The New Social Contract — and Why You're Not Part of It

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Common Dreams

The New Social Contract — and Why You're Not Part of It

People willing to trade their freedom for temporary security deserve neither and will lose both.
- Benjamin Franklin

It was, I suppose, inevitable. For 225 years, we stumbled toward freedom and held tyranny at bay with a simple piece of parchment.

Yes, the Constitution is a less than perfect document. But until recently, we rode the tide of history, moving steadily in the direction of greater freedom. But it was always and only five pieces of brittle parchment. Merely as strong as the men and women – citizen and leader alike – who claimed to cherish the values it espoused.

Now, fear makes us weak and it threatens to shred that delicate parchment, and usher in an era of tyranny. Indeed, it is well on the way toward doing so.

The Constitution was built on a principle arrived at in the Enlightenment: the simple notion that the governed and those who would govern, essentially entered into a social contract. An agreement about how we would apportion and share power.

Over the years, we adopted a broader definition of who that social contract included and built protections into the document to assure that we honored them.

But today, in the home of the brave, fear trumps freedom. In the name of security, a massive and patently illegal surveillance program that would make George Orwell’s 1984 look low-tech, reaches into our living rooms and infects our national discourse.

The Constitution was ratified on June 21, 1788. It was only 5 pages long, written on paper so thin you can almost see through it with no power except the integrity of those who signed it and the power of the ideas embedded in it.

On December 15, 1791, the States ratified the Bill of Rights, the first 10 amendments to the Constitution. Another single sheet of paper-thin parchment – it extended individual freedoms and further limited government’s power. Here again, the parchment had no power except the power embedded in a vigilant, brave, and freedom loving people.

Over the years, blacks were freed and given the vote; women were enfranchised; government’s power further constrained.

Wars were fought to protect these freedoms; men and women died, were wounded, and disabled guarding these rights from foreign threats. Yes, many wars were fought for reasons of imperial or economic hegemony, not defense of the freedoms in our system of government, but many were.

After 911, we began to construct a security state. We took razor blades to the parchment and excised freedoms we had hitherto died for. Warrantless wiretapping; systematic eavesdropping on a massive scale; even imprisonment and execution of America citizens without due process.

Why?

Because, it made us safer from the threat of terrorism, we were told. That’s what Bush said; that’s what Congress – especially Republicans -- stated (until it gave them an excuse to bash Obama – which apparently means more to them than security); and that’s what Obama claims now.

Well, OK. Let’s say that’s true. Does it justify jettisoning the constraints and protections that we’ve fought for? Does it warrant reversing the tide of history and rolling back the freedoms we’ve gained.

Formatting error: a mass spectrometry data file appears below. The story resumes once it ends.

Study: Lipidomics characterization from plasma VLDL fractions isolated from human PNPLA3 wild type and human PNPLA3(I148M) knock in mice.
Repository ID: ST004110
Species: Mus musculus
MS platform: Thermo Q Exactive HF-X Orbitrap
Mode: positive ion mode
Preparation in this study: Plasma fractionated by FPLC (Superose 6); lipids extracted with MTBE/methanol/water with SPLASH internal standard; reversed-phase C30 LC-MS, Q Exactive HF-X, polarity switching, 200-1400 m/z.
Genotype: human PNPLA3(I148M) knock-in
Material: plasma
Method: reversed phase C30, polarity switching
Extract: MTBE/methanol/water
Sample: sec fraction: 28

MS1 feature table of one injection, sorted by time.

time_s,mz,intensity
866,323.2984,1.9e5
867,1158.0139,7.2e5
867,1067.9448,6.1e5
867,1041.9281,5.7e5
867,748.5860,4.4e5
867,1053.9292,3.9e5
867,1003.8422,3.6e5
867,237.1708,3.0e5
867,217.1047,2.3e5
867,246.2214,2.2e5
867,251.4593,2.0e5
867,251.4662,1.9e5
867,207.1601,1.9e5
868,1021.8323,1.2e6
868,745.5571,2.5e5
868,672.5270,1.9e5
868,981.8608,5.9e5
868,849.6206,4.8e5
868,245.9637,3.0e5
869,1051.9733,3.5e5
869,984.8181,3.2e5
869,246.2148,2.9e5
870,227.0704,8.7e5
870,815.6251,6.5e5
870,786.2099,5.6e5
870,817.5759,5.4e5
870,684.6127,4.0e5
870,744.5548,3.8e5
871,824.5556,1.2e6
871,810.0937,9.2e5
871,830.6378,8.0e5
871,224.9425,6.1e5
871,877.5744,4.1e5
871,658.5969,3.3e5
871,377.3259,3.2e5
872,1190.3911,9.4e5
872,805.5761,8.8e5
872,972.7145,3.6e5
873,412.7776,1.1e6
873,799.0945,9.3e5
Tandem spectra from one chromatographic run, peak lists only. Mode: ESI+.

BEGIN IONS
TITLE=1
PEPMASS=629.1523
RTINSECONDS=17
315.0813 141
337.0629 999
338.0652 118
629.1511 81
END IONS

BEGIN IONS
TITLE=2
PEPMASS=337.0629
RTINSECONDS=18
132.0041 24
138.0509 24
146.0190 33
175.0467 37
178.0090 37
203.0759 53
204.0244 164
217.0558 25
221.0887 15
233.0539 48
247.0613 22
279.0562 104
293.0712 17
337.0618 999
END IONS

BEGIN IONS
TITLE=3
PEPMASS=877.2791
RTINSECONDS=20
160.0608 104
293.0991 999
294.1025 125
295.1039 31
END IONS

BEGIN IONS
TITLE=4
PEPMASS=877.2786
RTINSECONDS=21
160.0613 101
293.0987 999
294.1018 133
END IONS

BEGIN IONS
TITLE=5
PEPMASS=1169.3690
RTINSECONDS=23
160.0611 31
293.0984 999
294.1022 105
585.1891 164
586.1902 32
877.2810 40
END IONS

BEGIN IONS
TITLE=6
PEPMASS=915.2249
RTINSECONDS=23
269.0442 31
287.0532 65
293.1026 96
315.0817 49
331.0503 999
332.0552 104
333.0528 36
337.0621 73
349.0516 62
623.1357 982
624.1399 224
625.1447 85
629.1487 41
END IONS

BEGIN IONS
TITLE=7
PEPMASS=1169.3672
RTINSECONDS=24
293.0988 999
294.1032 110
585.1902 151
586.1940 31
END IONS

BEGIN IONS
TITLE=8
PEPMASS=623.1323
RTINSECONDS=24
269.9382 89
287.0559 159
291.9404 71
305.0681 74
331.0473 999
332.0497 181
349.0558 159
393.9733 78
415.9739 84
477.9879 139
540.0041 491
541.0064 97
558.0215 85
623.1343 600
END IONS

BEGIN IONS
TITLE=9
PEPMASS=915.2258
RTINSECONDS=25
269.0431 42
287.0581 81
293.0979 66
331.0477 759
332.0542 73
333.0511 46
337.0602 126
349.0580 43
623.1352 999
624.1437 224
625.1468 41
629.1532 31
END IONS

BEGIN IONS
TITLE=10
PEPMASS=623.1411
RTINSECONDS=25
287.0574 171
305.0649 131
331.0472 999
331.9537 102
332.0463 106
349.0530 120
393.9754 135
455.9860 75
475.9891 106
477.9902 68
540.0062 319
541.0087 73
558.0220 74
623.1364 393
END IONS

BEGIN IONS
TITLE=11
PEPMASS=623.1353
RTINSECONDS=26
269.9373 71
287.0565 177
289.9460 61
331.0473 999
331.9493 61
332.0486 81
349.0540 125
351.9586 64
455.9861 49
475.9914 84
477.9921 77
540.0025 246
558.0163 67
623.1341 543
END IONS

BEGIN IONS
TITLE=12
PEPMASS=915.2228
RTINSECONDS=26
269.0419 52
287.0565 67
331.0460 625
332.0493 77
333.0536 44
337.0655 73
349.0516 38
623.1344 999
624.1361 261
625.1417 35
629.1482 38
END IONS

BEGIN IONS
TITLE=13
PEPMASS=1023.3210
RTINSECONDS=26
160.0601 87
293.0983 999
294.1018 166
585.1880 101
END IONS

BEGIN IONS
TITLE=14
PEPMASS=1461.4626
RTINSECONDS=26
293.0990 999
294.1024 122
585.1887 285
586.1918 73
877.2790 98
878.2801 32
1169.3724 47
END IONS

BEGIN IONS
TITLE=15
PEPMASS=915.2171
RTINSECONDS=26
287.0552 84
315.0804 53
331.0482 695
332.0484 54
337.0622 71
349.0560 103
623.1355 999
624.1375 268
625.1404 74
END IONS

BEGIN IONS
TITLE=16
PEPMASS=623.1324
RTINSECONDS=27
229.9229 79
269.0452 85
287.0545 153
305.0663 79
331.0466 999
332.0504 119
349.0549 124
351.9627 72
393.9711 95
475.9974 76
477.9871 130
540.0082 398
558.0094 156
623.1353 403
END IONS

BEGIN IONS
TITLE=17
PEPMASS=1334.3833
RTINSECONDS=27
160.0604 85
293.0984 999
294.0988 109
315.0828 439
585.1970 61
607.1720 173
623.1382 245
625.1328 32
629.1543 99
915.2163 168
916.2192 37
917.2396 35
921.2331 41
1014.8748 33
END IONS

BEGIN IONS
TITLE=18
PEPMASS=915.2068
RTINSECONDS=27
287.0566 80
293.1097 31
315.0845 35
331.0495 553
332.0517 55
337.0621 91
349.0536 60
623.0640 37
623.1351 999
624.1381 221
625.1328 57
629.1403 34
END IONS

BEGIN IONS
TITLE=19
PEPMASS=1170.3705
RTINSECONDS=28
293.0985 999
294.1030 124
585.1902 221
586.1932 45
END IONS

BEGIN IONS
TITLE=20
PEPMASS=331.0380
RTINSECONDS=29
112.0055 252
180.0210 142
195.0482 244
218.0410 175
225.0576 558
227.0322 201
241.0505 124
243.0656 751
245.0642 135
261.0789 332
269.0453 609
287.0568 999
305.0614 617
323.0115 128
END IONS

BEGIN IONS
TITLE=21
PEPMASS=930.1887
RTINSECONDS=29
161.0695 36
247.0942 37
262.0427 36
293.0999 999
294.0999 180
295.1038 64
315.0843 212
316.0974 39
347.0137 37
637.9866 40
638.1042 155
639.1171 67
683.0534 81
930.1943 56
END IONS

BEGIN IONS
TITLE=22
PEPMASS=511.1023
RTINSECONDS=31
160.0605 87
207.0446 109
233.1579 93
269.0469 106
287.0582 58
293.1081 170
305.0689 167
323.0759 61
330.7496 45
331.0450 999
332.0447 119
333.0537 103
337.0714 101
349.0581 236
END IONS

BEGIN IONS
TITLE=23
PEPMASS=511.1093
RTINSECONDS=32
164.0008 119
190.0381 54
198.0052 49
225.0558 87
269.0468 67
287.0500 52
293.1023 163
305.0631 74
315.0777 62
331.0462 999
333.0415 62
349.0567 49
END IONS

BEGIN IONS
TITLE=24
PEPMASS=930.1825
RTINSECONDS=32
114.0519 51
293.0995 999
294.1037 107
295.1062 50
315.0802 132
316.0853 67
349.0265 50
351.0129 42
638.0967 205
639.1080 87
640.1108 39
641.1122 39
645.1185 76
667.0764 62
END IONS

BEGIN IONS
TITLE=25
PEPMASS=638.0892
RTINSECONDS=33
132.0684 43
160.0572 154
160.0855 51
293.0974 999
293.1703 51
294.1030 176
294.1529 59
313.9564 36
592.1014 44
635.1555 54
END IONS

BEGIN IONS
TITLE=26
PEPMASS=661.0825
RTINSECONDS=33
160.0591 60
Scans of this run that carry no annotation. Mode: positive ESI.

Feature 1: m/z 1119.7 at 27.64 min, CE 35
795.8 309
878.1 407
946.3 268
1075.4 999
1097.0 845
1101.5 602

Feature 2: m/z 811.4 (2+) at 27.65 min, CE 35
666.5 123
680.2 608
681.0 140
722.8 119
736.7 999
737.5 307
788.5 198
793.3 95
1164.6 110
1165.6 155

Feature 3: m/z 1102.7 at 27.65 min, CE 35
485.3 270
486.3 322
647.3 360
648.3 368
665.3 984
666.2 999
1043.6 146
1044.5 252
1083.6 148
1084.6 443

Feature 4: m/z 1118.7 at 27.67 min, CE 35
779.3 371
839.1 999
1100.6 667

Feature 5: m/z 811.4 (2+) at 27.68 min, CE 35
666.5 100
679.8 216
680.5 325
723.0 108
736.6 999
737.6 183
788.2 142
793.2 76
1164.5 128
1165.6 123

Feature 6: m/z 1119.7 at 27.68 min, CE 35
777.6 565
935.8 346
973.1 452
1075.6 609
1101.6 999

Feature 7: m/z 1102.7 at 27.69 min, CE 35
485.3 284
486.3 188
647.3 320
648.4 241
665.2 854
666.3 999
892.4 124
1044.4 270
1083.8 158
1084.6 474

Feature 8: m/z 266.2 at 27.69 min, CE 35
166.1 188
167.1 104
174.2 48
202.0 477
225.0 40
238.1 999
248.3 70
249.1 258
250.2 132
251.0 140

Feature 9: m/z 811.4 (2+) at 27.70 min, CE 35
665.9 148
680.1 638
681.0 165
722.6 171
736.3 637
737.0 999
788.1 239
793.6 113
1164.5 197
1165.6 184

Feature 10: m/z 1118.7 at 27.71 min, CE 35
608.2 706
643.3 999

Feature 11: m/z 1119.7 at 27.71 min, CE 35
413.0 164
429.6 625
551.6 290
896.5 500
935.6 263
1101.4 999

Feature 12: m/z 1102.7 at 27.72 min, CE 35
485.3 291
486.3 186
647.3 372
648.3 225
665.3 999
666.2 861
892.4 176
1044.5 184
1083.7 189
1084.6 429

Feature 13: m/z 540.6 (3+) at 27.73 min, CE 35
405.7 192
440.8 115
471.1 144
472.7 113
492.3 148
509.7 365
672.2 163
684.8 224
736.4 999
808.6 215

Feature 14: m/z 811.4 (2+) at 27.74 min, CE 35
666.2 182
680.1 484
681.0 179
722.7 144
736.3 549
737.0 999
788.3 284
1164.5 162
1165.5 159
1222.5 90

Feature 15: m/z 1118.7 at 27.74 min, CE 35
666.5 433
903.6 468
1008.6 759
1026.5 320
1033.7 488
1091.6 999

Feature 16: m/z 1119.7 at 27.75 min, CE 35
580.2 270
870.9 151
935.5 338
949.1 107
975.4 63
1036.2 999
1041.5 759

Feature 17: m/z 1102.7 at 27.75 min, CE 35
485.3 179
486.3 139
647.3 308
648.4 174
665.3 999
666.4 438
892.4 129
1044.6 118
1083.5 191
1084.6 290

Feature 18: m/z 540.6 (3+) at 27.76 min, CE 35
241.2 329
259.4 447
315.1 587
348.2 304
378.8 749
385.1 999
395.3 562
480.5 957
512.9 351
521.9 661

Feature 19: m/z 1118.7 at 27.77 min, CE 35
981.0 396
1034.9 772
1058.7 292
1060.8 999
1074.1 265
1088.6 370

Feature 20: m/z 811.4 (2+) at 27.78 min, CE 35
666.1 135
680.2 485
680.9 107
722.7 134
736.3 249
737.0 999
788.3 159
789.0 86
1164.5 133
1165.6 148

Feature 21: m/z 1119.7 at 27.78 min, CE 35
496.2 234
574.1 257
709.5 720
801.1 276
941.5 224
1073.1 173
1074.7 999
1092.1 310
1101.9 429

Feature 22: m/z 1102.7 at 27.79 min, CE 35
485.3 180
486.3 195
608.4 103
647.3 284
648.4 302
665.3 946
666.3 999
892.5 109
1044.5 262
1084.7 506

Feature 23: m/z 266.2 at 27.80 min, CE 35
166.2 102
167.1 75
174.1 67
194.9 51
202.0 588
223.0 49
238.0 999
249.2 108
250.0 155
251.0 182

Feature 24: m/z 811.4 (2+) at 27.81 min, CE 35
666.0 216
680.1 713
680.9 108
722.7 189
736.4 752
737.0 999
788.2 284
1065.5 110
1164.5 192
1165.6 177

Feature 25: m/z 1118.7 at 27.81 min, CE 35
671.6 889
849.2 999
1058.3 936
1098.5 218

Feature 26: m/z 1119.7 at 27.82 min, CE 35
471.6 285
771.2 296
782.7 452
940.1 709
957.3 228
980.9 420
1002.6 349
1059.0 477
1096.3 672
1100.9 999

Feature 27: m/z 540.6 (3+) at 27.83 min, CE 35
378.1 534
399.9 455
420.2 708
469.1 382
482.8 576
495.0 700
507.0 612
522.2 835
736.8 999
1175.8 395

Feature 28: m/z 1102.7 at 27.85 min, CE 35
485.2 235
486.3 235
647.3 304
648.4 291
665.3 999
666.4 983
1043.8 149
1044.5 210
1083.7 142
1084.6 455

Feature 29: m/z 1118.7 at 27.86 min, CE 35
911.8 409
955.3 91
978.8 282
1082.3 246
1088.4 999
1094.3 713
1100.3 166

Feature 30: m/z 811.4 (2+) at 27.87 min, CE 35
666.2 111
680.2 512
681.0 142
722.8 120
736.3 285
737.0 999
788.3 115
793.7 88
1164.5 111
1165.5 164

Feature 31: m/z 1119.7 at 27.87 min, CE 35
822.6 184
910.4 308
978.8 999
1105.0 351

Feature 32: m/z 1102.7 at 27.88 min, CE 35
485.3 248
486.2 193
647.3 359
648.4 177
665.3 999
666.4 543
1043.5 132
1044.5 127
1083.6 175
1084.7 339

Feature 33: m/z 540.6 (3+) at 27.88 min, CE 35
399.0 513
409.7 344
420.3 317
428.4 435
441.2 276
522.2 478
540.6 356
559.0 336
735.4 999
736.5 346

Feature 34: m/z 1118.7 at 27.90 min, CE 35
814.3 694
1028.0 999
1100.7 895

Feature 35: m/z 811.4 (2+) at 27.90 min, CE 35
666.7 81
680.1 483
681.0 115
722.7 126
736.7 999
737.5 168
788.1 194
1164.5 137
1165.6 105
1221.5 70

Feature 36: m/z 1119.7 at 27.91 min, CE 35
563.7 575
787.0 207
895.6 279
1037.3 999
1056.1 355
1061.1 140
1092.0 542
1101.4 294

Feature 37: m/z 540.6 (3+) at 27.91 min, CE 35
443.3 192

If we freely give away – out of fear – that which our attackers would have taken from us, don’t they win? Don’t we lose?

Less than 3,000 people died on 911. This is about what we kill with cars on a slow month, and about what we kill with guns in a slow year.

Since then, even using the most expansive definition of terrorist killings, less than 100 more have been killed by terrorists, including the 3 fatalities in Boston this year.

Put another way, over the last decade, terrorism – even including 911 – has killed an average of about 20 people a month, compared with 3000 to 4000 a month from cars, and 300 from guns.

How can we hold dear the grossly exaggerated freedoms in the Second Amendment, while gutting those in the Fourth Amendment, when the result is to kill more than 10 times the number of people as terrorists do?

But more importantly, how can we give away freedoms so cavalierly, when the threat we face is so small?

Are we a nation of cowards, willing to relinquish freedom at the first whiff of a threat?

The quote from Benjamin Franklin above called us to courage; the words and actions of our leaders today call us to cowardice.

One can’t help wonder whether the difference is because tyranny has already been visited upon our land – it came from within, in the form of corporate hegemony. Perhaps the constant drumbeat about the terrorist threat is merely cover for the fact that the social contract has been rewritten since Reagan. No longer is the compact between the governed and the government – it is between the corporations and the government.

We are now one nation, under corporations, for corporations, by corporations.

Perhaps the hoary threat of terrorism is meant to keep us from recognizing that. The fact that it also allows the government to tap your phone; observe your emails and otherwise poke its nose in your business, is just gravy.

At any rate, there’s a new contract in town, and you’re not part of it, and that’s why your rights are diminishing.

John Atcheson

John Atcheson is author of the novel, A Being Darkly Wise, an eco-thriller and Book One of a Trilogy centered on global warming. His writing has appeared in The New York Times, the Washington Post, the Baltimore Sun, the San Jose Mercury News and other major newspapers. Atcheson’s book reviews are featured on Climateprogess.org.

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